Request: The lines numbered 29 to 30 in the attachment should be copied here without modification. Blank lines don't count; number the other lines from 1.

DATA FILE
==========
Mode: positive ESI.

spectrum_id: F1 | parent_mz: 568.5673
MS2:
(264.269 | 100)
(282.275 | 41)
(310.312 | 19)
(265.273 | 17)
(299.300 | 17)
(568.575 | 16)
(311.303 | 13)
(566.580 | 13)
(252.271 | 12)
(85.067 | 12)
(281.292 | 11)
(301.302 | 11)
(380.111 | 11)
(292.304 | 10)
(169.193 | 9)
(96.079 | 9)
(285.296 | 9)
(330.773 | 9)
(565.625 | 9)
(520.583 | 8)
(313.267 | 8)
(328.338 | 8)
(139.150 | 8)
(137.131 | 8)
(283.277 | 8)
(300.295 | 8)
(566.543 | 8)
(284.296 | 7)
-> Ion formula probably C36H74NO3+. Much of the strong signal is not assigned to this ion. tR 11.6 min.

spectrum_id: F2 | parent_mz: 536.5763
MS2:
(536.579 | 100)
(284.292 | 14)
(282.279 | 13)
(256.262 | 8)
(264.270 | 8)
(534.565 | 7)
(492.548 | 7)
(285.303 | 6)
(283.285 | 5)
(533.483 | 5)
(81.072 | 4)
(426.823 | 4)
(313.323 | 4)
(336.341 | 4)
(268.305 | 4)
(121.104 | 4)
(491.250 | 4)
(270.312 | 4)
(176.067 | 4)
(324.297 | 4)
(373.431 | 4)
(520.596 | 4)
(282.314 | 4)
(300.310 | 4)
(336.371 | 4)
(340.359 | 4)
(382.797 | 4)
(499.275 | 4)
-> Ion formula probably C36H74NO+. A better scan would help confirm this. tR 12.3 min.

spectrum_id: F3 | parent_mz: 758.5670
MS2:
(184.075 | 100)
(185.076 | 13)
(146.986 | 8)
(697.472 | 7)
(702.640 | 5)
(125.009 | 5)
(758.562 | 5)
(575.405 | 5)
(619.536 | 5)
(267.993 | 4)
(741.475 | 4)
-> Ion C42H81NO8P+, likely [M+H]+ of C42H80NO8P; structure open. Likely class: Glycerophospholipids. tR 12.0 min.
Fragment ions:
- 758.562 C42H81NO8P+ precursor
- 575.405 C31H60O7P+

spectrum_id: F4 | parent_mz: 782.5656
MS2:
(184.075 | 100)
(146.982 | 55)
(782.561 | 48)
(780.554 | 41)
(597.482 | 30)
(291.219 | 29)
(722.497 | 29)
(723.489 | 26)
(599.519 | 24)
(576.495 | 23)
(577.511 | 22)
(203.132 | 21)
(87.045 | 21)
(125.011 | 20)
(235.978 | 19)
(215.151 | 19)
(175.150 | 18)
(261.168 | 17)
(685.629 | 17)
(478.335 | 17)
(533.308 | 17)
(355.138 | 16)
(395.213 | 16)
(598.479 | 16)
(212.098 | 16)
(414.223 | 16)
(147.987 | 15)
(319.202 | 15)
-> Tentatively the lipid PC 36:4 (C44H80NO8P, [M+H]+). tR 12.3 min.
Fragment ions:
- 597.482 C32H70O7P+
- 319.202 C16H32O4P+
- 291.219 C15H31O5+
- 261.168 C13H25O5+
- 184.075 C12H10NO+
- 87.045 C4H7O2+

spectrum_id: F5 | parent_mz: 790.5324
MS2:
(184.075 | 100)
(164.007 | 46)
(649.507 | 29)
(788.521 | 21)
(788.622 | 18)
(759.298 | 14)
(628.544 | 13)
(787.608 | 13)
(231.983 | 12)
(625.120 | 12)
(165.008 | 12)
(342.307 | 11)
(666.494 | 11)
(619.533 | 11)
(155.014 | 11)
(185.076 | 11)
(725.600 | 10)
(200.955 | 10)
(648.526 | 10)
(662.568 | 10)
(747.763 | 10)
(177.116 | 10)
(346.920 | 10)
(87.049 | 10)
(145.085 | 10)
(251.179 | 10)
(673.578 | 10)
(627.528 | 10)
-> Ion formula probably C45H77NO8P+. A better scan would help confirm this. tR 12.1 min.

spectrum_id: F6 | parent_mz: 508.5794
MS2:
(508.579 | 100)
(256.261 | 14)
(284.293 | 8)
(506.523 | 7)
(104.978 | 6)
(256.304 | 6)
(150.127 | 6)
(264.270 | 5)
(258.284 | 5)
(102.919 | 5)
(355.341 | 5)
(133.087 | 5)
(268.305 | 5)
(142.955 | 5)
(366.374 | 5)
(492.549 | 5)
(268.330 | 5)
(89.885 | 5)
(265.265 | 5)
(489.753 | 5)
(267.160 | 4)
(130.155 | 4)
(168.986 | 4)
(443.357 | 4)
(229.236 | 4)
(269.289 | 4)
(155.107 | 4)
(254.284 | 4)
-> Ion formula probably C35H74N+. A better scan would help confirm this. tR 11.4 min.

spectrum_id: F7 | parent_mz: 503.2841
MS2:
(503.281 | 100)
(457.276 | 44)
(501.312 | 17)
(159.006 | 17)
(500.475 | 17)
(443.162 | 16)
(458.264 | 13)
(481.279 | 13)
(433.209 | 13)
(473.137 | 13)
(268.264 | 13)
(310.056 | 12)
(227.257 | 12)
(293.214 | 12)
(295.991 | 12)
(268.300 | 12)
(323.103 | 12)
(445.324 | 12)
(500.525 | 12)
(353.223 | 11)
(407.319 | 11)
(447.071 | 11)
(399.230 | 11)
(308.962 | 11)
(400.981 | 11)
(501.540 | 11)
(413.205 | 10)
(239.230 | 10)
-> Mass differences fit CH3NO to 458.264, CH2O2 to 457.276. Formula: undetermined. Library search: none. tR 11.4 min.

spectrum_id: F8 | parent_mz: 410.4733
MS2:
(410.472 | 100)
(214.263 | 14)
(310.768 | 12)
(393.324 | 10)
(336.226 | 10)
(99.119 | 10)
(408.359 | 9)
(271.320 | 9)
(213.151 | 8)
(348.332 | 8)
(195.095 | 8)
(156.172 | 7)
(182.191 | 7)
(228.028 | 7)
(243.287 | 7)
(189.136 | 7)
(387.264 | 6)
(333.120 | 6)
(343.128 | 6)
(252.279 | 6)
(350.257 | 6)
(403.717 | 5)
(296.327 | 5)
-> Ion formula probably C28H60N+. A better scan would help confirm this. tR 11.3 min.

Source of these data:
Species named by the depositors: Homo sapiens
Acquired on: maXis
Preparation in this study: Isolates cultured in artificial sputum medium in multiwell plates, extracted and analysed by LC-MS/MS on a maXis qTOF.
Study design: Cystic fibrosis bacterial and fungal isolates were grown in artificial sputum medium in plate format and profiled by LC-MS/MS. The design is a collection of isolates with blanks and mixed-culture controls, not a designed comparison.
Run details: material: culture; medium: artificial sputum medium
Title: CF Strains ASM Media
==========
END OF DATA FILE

(300.295 | 8)
(566.543 | 8)